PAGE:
Angry – if the pregnancy came as a surprise, you may be feeling angry that this has happened. Perhaps you are angry with yourself, or angry with the father, or simply angry at the situation. There’s nothing wrong with feeling angry when life throws you a curveball, but it’s not a particularly helpful emotion. Try to channel your energy into something more productive, like planning the nursery or working out how you will cope as a new mum.

Isolated – during the first trimester, as you battle with mixed emotions, you may also be keeping your pregnancy secret. This can lead to feelings of isolation. If you don’t want to tell all of your friends and family just yet, why not tell just one person so that you can talk about your feelings. Some people cherish the secret during those first three months, but if you are finding yourself struggling without the advice and support of your best friend, it might be time to break the news.

Coping with mixed emotions
It may not be something that many women talk about publicly, but feeling mixed emotions about pregnancy is pretty common. The best thing to do is talk about it. Find someone you trust, and tell them exactly how you feel. This could be your partner, best friend, a counsellor, your healthcare professional or a total strange on an online forum. Talking about how you feel should help you to start making sense of your mixed emotions about pregnancy.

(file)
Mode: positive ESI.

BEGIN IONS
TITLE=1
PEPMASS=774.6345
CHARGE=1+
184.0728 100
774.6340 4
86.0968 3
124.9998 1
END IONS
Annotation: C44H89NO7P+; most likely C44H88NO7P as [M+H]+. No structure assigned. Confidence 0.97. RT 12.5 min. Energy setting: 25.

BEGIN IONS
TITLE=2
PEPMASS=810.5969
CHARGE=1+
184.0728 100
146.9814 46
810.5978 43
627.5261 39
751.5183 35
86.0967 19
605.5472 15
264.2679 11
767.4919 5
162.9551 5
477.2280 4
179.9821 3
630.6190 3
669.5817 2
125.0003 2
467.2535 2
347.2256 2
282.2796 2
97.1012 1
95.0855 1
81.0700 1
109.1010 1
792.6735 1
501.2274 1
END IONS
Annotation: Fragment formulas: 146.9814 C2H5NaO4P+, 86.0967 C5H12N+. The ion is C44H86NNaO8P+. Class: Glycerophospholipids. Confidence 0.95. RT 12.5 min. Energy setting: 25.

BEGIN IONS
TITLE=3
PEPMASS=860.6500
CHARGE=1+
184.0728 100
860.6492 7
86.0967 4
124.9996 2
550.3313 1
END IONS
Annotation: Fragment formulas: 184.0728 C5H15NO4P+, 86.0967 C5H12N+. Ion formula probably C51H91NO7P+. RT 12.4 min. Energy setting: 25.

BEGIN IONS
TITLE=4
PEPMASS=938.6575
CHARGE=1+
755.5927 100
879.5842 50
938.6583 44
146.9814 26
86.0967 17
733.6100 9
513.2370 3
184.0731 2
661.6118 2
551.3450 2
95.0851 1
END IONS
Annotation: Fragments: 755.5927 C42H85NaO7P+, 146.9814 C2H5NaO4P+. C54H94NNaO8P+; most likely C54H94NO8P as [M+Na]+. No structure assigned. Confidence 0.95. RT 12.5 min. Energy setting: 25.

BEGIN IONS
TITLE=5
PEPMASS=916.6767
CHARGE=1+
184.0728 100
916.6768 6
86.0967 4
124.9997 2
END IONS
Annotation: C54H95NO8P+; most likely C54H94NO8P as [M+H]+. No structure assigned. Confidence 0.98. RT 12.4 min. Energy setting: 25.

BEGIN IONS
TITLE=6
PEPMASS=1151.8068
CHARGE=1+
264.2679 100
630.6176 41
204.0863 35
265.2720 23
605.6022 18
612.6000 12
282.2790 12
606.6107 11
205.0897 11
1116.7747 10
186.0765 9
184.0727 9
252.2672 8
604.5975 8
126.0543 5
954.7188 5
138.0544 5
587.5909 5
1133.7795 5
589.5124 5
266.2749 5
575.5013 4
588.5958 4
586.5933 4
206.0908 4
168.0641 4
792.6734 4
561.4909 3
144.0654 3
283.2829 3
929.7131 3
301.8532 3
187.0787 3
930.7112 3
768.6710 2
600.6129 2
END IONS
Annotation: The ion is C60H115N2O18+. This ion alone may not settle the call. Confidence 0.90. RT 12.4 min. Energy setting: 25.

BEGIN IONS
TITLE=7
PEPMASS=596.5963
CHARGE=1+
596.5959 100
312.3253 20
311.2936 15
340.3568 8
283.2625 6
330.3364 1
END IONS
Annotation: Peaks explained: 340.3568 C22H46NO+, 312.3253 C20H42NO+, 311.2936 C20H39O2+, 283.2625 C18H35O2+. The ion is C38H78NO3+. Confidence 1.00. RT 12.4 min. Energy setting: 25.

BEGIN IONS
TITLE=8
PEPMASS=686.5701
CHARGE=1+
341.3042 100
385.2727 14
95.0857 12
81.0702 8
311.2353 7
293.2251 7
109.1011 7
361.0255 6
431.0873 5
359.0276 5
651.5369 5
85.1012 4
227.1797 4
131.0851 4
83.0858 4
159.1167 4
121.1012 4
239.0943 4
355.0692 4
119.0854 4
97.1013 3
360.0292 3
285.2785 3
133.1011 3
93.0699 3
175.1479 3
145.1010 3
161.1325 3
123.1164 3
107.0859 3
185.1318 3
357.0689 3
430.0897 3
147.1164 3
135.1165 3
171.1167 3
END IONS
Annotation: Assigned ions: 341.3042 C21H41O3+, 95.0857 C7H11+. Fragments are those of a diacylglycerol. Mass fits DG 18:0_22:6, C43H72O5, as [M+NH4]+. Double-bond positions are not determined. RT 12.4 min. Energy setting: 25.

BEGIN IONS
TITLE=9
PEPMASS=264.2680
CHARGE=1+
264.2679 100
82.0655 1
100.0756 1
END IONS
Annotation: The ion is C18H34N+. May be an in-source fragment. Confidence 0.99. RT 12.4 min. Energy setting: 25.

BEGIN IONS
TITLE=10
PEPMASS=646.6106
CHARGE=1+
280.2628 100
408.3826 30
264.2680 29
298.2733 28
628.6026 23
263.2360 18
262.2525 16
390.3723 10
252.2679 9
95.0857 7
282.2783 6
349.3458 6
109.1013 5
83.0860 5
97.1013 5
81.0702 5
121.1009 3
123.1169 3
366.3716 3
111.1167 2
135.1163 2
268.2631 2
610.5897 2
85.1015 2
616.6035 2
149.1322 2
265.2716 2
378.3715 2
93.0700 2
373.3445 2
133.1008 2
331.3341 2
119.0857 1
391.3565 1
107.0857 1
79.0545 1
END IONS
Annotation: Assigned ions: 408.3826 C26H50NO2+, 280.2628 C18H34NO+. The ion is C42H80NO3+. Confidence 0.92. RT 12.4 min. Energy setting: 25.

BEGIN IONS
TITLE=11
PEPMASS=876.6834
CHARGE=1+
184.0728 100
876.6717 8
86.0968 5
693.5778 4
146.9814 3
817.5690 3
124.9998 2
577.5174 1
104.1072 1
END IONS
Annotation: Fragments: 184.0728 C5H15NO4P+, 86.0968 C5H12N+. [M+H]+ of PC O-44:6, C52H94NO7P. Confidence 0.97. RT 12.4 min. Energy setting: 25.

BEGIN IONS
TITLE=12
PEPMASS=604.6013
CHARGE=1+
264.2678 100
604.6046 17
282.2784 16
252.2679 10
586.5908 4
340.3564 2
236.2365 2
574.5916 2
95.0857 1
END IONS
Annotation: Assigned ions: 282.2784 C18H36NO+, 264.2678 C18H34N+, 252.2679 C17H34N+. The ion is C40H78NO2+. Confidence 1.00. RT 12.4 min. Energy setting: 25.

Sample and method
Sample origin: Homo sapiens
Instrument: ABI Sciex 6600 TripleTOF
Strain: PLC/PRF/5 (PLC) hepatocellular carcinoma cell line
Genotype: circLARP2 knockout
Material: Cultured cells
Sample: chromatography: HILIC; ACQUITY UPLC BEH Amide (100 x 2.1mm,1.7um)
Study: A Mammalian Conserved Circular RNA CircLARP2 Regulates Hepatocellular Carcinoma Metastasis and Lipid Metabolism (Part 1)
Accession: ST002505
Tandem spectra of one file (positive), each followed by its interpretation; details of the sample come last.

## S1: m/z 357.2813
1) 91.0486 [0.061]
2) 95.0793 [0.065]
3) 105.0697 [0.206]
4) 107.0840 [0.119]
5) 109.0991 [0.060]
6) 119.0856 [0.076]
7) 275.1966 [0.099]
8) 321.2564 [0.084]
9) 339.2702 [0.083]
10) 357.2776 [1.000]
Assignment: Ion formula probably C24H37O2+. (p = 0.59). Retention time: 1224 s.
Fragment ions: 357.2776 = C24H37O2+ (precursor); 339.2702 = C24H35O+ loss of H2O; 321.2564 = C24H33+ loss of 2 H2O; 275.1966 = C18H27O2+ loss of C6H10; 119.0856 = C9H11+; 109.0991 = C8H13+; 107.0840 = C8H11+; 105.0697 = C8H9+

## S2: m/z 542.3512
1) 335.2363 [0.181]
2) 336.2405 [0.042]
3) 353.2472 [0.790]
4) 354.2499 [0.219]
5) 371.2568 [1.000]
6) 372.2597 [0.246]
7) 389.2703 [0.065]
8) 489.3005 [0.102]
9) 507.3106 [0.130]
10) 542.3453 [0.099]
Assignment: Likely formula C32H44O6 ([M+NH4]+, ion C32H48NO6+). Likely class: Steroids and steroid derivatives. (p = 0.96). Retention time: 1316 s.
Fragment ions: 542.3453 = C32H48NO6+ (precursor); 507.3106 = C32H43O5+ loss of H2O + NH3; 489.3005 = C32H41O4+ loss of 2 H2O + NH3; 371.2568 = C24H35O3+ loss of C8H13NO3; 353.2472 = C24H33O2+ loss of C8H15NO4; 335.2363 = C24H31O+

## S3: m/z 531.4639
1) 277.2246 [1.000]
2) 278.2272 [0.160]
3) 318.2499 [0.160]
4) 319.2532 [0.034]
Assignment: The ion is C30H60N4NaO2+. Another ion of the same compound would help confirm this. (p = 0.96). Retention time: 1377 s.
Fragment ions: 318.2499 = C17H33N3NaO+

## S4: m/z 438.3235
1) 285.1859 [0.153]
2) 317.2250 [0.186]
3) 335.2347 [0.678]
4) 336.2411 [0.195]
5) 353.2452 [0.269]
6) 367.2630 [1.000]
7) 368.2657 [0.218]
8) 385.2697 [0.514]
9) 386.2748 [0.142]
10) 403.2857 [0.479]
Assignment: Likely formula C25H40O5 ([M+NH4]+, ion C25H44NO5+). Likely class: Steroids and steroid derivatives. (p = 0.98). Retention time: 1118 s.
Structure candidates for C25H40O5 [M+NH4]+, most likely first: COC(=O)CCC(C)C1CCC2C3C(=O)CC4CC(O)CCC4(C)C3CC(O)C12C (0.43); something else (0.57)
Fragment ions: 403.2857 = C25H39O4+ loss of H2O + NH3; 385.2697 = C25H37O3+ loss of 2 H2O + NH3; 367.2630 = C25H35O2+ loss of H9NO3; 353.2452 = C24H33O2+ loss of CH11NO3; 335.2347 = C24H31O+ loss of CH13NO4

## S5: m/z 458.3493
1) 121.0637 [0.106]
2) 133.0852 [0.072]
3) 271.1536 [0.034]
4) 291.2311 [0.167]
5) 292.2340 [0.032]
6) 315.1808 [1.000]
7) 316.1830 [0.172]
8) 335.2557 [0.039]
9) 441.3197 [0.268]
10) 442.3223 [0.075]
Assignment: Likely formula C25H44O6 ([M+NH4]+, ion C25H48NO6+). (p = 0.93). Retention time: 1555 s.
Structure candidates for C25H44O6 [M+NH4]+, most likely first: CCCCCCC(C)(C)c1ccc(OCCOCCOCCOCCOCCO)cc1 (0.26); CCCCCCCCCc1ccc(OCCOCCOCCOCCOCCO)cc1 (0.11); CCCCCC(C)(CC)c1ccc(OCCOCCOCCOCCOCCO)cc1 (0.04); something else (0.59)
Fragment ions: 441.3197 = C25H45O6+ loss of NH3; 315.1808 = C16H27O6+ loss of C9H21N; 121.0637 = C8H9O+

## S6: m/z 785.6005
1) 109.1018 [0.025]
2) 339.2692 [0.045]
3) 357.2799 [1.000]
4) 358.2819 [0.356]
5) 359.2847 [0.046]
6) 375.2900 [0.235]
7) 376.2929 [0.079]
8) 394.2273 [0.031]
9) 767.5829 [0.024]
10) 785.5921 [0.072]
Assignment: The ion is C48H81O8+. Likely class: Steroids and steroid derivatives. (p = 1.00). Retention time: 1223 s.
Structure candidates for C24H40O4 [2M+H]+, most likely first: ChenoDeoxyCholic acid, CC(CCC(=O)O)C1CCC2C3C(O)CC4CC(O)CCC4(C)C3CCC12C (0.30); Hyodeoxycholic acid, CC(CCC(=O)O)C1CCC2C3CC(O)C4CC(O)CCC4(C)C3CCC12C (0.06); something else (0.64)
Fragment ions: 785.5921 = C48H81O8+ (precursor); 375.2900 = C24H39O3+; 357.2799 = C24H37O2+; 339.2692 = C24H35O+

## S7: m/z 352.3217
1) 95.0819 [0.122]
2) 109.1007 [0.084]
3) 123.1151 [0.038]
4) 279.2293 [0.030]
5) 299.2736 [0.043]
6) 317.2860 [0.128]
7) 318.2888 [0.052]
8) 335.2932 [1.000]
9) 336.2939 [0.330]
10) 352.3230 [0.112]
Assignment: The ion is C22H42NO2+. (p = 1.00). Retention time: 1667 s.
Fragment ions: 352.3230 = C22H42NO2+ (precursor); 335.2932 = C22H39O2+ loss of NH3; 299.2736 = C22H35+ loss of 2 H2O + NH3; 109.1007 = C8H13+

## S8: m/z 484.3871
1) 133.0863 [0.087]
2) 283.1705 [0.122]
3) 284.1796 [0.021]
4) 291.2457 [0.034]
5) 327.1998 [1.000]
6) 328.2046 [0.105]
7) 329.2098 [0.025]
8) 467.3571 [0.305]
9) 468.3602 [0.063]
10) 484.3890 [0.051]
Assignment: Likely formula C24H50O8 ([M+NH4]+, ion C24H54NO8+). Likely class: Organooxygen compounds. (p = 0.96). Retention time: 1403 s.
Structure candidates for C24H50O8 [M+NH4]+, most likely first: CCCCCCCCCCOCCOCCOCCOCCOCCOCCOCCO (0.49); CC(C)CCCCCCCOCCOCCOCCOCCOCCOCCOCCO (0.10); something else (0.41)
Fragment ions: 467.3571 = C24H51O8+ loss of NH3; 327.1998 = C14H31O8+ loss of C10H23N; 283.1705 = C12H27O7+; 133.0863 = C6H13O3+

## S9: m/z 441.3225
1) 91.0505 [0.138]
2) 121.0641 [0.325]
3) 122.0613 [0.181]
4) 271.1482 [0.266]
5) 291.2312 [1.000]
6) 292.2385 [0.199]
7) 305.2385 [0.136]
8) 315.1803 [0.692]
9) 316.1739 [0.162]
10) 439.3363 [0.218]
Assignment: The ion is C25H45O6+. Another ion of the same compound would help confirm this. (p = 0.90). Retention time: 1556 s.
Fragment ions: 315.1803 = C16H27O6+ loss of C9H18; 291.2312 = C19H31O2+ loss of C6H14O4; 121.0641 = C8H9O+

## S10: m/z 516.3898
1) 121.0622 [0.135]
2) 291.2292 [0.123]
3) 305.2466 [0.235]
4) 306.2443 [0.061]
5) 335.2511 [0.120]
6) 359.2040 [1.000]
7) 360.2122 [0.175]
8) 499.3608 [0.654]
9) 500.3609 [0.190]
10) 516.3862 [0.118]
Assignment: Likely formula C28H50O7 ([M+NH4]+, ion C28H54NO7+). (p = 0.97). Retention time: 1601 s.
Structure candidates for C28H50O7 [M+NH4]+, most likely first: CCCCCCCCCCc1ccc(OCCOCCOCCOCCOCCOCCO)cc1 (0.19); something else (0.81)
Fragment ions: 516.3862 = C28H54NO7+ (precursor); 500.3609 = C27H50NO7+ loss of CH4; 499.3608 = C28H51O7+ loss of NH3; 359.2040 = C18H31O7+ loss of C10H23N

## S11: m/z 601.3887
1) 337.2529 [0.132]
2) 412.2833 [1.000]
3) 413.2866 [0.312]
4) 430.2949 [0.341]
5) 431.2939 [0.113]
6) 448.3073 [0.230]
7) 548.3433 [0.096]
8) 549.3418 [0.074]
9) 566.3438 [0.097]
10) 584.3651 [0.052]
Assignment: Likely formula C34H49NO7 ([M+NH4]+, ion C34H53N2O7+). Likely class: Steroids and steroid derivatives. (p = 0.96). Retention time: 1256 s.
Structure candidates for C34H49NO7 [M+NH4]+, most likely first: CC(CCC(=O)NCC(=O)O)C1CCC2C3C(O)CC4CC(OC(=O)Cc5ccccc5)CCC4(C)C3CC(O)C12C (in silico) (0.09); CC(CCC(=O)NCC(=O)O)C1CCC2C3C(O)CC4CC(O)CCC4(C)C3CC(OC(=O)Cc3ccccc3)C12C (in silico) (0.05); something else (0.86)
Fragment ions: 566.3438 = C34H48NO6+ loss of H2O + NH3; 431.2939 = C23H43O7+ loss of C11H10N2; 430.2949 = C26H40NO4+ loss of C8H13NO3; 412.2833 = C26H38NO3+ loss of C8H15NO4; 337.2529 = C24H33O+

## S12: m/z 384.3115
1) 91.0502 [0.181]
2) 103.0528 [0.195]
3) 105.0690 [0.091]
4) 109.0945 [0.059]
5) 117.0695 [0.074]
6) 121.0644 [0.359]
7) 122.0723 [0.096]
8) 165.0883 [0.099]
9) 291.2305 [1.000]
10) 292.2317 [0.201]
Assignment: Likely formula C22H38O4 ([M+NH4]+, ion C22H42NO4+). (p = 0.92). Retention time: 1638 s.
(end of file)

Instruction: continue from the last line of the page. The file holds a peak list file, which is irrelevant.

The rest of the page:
How did you feel when you discovered you were pregnant?

Written by Fiona, proud owner of a toddler, @fiona_peacock

This information is not intended to replace the advice of a trained medical doctor. Health & Parenting Ltd disclaims any liability for the decisions you make based on this information, which is provided to you on a general information basis only and not as a substitute for personalized medical advice. All contents copyright © Health & Parenting Ltd 2017. All rights reserved.

First Trimester Tests

During the first trimester of your first pregnancy, you may feel a bit like a human pincushion as your healthcare provider carries out tests to ensure you and your developing baby are both healthy.

At your first appointment, you will be given a full physical. This will involve answering lots of questions about your medical history, talking about your lifestyle and how the pregnancy is going. You may be offered a pelvic exam including a routine culture to check for chlamydia and gonorrhea. If it has been a while since your last PAP smear, you may be offered one to check for abnormal cells.

Blood tests